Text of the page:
The pace of violence in southern Thailand continues to rise, and is fast taking on the appearance of a prototype to a full-blown insurgency. The rate of killing accelerated markedly last April when over 100 Islamist militants were killed by security forces. Earlier this month gunmen killed two officials as a response to portfolio changes that Thai Prime Minister, Thaksin Shinawatra, made to deal with the insurgency. Now, in the latest incident on October 26, when 1,300 people were arrested following a protest at a police station, and which degenerated into a riot, over 70 detainees died from suffocation having been crammed together tightly in trucks. While a full investigation was immediately promised, the explanation given by Prime Minister Shinawatra that their unexpected deaths were brought on due to fasting in Ramadan, will not have helped the general perception of cultural insensitivity, or halt what many fear is the growing antipathy of Thai Muslims to a government that they claim has failed to protect them.
Thirty years ago, the same cycle of events — over-reaction from security forces, and their implication in the massacre of some 20 Filipino Muslims — in due course led to the Moro liberation struggle which has accounted for the deaths of over 100,000 in the southern Philippines. With tensions in southern Thailand at an all-time high, now that the tally of deaths this year from the conflict has topped 400, there are fears that al-Qaeda and related groups will make their entry into a nascent state of turmoil that is being fed by religious fanatics, separatists, drug smugglers and corrupt local politicians.
To date, there is no evidence of direct al-Qaeda links, but the presence of Jemaah Islamiah (JI) has long been attested to. As reported in October by the Straits Times, during summer 2003 two Thais with alleged links to JI were arrested in Cambodia, and three further JI members picked up in southern Thailand. Hambali himself, the military chief of JI, was apprehended in Ayuthaya to the north of Bangkok. A commentary by the Thai newspaper The Nation adds a further note of alarm. It states how in March last year Rusman Gunawan, the younger brother of Hambali and himself a terrorist suspect, featured among a group of Thai nationals forming a study group in Pakistan. While Gunawan has since been apprehended the other members of the group have not.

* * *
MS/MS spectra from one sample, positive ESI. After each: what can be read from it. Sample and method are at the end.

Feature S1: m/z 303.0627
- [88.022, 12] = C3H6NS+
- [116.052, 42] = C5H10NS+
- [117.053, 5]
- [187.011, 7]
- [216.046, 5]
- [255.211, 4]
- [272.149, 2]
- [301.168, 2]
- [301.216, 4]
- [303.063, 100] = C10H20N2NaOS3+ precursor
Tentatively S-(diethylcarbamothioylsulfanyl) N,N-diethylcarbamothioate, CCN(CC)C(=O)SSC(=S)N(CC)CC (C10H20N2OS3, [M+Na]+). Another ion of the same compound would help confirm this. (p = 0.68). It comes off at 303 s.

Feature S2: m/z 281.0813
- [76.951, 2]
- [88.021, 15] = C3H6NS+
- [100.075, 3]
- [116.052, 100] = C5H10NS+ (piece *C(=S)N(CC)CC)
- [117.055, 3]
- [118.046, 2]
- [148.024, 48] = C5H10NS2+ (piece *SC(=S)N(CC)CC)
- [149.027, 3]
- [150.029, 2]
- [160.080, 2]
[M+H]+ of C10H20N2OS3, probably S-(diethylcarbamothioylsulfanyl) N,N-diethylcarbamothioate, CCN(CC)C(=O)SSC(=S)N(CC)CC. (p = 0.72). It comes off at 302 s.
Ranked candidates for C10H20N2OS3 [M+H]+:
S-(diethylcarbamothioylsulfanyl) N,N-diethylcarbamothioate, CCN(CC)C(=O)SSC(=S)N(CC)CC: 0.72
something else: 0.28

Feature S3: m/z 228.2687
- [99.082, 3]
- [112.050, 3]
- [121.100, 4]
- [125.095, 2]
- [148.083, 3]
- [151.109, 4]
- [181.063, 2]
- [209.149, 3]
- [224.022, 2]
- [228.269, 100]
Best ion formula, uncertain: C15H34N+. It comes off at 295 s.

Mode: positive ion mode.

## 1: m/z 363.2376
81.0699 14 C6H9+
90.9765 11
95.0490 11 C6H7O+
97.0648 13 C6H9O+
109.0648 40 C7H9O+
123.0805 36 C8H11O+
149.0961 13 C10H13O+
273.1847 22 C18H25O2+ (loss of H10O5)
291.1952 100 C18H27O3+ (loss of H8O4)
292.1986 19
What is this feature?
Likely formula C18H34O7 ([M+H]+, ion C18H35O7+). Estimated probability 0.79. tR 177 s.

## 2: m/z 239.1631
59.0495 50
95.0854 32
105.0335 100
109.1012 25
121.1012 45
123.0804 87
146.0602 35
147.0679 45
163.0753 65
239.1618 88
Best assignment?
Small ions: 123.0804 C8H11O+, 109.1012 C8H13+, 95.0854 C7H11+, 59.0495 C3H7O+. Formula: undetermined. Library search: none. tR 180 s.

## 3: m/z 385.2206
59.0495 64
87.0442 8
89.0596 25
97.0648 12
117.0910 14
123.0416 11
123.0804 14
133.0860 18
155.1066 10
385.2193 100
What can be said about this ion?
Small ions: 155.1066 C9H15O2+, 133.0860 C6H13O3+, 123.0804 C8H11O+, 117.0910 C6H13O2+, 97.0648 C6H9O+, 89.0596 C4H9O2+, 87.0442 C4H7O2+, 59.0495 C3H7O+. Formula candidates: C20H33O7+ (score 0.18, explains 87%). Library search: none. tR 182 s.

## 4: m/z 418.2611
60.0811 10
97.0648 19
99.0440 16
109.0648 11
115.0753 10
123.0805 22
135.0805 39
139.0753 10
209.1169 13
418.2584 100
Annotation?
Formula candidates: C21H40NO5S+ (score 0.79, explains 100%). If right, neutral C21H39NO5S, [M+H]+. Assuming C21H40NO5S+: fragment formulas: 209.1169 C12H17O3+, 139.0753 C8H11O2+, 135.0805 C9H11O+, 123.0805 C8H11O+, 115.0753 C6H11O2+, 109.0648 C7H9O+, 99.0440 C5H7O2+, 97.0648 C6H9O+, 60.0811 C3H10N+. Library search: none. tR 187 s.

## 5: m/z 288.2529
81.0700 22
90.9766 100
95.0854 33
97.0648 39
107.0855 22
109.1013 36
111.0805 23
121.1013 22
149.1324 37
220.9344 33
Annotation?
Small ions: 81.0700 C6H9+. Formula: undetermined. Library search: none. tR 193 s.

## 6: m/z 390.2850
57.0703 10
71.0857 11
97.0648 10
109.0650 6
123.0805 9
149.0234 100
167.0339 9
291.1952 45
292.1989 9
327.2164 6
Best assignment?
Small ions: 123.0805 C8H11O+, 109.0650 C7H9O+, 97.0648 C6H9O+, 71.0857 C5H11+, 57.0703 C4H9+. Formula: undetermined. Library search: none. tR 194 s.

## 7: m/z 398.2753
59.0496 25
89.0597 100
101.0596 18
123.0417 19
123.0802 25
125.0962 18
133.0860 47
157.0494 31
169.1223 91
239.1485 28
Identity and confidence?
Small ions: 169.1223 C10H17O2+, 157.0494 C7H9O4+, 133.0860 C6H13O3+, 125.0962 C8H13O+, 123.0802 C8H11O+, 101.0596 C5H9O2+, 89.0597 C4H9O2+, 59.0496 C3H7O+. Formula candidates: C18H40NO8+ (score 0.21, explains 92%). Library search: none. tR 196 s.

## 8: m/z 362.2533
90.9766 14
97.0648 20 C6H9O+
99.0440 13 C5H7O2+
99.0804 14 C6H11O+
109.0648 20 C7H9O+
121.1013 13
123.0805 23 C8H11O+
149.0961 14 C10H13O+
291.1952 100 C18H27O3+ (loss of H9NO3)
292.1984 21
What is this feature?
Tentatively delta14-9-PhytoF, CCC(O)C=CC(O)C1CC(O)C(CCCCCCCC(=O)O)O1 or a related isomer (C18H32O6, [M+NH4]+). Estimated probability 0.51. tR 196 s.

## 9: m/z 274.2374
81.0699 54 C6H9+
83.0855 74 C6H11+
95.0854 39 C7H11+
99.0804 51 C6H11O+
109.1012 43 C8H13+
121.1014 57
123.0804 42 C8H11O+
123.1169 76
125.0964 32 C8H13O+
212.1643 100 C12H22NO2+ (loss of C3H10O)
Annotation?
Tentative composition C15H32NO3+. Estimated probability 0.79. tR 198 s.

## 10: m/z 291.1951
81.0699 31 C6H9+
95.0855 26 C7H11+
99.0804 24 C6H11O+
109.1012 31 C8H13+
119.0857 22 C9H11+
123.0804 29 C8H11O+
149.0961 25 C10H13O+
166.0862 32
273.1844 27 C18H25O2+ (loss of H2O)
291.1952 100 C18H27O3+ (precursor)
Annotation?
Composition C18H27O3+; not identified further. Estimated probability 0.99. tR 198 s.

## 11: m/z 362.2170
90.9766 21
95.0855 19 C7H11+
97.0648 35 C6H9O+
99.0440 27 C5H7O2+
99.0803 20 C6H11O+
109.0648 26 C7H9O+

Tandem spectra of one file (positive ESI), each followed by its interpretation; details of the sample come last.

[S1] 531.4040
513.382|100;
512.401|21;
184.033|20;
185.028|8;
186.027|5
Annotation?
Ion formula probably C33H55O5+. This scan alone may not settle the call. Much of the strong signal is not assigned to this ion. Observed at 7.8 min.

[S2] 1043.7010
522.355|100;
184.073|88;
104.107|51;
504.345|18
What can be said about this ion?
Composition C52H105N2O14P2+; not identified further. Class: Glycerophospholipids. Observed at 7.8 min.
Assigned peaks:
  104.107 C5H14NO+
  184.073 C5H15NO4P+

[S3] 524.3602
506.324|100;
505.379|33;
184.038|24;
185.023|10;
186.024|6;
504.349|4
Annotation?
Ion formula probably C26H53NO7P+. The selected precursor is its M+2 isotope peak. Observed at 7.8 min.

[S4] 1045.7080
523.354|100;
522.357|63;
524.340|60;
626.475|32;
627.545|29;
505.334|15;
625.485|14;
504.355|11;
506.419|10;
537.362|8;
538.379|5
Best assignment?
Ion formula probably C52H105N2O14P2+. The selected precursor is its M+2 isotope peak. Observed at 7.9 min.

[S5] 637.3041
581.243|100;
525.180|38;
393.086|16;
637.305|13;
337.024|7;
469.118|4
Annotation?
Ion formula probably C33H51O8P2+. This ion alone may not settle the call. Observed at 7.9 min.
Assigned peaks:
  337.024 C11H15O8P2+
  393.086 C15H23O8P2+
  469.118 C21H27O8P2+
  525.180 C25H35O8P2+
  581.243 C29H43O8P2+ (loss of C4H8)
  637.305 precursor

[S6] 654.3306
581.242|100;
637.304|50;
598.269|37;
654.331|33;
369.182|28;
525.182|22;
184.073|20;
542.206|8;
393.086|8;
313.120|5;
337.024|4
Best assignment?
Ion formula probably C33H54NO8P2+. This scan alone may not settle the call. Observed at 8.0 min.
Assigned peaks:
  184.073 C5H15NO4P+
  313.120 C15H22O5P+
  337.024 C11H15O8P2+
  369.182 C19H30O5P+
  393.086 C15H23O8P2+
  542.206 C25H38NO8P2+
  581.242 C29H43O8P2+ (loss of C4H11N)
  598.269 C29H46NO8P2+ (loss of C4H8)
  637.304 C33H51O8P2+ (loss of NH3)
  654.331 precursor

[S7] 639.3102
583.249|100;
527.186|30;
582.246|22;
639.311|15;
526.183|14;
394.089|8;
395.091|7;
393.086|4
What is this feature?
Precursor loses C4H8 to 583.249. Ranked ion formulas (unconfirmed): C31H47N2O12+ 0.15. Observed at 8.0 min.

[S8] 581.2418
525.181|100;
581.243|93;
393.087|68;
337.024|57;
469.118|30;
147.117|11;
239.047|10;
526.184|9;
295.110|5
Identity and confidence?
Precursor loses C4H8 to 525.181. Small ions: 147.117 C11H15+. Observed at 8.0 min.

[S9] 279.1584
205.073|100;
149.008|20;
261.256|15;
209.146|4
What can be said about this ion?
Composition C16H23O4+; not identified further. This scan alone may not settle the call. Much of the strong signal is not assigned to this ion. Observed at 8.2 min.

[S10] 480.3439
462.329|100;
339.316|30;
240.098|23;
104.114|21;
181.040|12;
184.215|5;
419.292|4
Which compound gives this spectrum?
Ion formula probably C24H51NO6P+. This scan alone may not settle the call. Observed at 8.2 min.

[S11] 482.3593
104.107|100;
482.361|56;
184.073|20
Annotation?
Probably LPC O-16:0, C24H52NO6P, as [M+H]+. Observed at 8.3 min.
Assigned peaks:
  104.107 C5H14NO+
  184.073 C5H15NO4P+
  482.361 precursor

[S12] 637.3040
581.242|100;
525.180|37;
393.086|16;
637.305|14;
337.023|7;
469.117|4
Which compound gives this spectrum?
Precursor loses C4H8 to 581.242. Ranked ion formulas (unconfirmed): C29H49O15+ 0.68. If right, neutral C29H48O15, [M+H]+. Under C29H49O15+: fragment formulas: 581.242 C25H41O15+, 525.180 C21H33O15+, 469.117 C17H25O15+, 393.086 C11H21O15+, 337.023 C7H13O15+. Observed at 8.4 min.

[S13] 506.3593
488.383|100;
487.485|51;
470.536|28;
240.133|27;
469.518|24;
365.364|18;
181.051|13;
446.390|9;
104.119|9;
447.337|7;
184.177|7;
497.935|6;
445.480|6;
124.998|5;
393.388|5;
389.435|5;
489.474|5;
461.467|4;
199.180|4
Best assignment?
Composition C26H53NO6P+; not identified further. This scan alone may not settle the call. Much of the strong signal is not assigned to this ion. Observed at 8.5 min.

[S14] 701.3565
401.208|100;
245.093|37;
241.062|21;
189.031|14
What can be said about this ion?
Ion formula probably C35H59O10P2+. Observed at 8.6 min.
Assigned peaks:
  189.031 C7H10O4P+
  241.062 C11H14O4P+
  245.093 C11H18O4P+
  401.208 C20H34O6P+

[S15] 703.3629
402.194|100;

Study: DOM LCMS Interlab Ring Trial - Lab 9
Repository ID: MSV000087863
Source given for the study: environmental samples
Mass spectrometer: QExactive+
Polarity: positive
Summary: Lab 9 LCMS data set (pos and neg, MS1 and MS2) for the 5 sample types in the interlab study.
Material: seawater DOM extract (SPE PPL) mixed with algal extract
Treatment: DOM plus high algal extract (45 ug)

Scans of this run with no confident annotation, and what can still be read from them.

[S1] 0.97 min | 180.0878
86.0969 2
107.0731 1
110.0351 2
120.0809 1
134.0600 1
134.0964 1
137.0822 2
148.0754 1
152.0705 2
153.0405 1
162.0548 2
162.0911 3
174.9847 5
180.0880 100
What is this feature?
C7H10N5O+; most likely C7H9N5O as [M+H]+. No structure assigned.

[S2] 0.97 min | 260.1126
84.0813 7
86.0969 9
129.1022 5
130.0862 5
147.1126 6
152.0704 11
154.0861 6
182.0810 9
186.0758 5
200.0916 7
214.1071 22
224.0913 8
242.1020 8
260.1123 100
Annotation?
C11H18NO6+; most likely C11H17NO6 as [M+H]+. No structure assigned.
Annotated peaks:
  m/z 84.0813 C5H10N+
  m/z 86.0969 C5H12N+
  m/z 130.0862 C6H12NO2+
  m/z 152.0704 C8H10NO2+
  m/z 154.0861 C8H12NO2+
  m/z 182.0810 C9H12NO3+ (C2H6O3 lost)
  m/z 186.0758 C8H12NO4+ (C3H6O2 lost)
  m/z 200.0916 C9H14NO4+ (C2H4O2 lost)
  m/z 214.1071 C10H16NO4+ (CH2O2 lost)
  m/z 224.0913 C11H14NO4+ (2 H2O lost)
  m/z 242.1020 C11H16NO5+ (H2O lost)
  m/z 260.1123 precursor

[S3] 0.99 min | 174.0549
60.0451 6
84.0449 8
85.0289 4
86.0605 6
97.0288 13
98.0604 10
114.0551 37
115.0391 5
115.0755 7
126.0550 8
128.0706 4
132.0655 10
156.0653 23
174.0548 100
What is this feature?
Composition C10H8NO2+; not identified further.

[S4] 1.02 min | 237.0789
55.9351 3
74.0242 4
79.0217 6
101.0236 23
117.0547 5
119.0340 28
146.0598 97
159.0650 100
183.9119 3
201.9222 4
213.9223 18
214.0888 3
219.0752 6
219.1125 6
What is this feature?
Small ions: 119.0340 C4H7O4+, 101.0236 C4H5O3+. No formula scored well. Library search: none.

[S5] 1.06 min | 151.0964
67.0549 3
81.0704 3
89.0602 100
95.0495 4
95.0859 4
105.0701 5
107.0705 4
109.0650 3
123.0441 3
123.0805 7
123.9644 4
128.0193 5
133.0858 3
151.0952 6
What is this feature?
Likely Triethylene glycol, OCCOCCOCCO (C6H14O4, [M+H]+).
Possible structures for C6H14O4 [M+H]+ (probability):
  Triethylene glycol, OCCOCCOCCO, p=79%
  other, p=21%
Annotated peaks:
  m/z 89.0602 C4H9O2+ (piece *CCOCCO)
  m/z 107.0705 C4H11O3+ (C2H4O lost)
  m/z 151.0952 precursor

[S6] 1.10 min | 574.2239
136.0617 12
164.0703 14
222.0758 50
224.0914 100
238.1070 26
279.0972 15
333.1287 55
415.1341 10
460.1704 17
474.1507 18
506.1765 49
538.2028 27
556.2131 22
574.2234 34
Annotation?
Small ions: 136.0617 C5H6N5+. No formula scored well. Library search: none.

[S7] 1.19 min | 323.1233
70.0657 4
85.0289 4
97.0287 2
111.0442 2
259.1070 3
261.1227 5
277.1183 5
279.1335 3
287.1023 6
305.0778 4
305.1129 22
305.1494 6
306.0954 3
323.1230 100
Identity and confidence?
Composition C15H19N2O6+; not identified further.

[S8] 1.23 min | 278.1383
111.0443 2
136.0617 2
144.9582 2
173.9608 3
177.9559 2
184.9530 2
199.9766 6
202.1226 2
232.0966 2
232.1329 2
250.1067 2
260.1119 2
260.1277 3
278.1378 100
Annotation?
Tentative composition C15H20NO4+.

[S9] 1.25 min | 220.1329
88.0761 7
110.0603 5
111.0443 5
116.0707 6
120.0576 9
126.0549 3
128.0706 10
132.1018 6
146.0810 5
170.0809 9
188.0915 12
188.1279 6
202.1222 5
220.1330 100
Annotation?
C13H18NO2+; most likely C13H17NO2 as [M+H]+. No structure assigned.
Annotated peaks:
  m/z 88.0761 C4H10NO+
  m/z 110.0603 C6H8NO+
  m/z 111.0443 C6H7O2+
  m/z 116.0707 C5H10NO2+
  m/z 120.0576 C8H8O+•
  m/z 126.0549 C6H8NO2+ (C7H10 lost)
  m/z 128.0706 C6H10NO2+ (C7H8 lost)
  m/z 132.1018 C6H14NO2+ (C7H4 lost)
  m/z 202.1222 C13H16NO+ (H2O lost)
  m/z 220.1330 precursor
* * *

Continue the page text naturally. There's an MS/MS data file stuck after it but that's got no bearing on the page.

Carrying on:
Ominously, a southern Thai Islamic separatist group, the Patani United Liberation Organization, has re-emerged to threaten on its website (pulo.org – now blocked to non-Broadband users) vengeance for the 78 deaths in the form of an attack on Bangkok, where “their capital will be burned down in the same way the Patani capital has been burned…we pledge before Allah that from now on, the infidel will suffer sleepless nights.” The group was involved in a violent campaign in the 1970s and 1980s for an independent Muslim Kingdom of Patani between southern Thailand and northern Malaysia, but until last year was considered to be largely dormant, when in May 2003 it boasted that Thai security forces were now “falling like leaves”.
As Terrorism Focus goes to press on October 29 2004, the pulo.org website contains the following warning: “We advise you to cancel your trip to Thailand if you do not want to take risks … we advise you to avoid police stations, music concerts, cafes, bars, nightclubs, railway stations and airports… Be informed that the coming operations are targeting Thai policemen and soldiers only. The operations will be performed by Patani liberation movements that are not under our control. Therefore, we are not responsible for damages or loss after this warning”.